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Following a November FDA public meeting, HDA reiterates the objections it had to guidance FDA issued in mid-2021 under the Drug Supply Chain Security Act (DSCSA)
The news is that there is no news from FDA about revising a proposed guidance on the so-called enhanced drug distribution security (EDDS) format that was issued last summer. The Healthcare Distribution Alliance (HDA) stiffly rejected much of the guidance and had recommended withdrawing it altogether in August. FDA held a public meeting in mid-November but its statements look, to HDA, as if it is plowing ahead. Now, HDA has issued another response in mid-January, reiterating its objections. The clock is ticking on a November 2023 deadline, when a fully DSCSA-compliant track-and-trace system with EDDS comes in place, covering transactions from the manufacturer, to the pharmacy and any intermediaries between the two.
HDA has numerous objections to how EDDS is being presented by FDA (the latest letter runs 18 pages), but the one key is FDA language in the guidance that implies a “system” will be in place by which FDA (or other regulators) can zoom across distribution channels to collect transaction data. HDA points out that the industry (manufacturers, wholesalers, pharmacies and various contractor organizations) is moving toward a decentralized system, where transaction data is stored among selected trading partners. Retrieval of it will be possible, but not as a near-real time electronic search.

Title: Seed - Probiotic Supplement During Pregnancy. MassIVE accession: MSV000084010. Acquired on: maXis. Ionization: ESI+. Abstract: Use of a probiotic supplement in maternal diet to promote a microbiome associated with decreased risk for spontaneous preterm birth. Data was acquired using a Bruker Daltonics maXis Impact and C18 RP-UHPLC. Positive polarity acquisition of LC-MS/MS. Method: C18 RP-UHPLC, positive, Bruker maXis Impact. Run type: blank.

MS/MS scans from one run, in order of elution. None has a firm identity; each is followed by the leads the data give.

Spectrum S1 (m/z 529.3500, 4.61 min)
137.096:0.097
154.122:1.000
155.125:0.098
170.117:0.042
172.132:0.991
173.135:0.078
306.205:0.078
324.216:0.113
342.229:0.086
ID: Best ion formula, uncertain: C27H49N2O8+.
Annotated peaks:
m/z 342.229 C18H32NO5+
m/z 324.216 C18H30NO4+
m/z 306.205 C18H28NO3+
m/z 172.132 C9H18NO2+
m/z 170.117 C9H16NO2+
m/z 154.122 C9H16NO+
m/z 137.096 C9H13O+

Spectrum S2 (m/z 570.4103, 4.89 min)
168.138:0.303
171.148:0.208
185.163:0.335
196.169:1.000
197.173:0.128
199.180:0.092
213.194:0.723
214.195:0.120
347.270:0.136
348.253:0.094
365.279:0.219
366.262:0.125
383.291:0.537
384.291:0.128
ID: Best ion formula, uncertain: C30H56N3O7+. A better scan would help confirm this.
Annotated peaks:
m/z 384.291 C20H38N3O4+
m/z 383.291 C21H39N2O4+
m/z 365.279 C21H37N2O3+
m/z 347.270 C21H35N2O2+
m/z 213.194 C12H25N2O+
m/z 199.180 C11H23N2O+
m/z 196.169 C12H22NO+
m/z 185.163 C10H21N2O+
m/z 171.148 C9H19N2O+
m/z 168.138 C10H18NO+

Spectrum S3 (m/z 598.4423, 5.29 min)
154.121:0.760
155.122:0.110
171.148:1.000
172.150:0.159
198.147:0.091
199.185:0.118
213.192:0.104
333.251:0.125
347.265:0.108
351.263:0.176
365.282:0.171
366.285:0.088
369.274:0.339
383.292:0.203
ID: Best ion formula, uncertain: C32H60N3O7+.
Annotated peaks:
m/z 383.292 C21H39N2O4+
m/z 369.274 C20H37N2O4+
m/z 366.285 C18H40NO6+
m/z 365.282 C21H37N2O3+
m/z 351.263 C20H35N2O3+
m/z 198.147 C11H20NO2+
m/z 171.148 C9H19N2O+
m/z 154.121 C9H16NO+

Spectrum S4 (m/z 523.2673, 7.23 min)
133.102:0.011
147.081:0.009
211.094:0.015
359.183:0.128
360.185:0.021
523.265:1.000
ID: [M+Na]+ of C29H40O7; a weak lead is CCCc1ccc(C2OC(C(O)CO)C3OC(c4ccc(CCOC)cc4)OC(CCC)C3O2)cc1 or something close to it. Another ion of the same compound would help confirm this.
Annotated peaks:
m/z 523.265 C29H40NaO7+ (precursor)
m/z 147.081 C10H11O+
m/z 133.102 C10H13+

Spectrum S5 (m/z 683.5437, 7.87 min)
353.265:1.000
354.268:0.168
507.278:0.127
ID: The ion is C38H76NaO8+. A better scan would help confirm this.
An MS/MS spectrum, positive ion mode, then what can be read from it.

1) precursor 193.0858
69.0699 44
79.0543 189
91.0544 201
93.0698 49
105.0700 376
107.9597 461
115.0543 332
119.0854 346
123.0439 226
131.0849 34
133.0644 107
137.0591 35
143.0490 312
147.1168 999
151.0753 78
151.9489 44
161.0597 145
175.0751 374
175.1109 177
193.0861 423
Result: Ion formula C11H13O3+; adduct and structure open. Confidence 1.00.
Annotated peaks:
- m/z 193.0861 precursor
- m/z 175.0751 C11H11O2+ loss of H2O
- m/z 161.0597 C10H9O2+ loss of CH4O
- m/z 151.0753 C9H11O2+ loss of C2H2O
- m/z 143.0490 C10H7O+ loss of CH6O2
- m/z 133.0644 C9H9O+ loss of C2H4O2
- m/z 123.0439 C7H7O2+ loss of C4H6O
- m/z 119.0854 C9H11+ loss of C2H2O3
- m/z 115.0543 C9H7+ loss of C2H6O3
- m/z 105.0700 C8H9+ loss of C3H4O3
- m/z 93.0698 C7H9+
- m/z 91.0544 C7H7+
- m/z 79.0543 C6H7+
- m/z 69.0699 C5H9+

Even getting this decentralized arrangement up and running is problematic; many organizations (especially within the pharmacy community) are slow to get onboard—and the pandemic has retarded everyone’s efforts. Says the letter: “[A]ny guidance that fundamentally differs from what industry has adopted and implemented is likely to cause even greater consternation and delay. Any further divergence or distractions will imperil the industry’s ability to meet 2023 requirements at all…”
Thus, industry is struggling to adapt an approach that, in the end, might not comply with what FDA would require, and this dispute is slowing down the overall compliance effort. The most likely scenario (and one that FDA is emphatically not encouraging) will be a delay in the compliance deadline, along with litigation if FDA’s official stance on technical details does not change.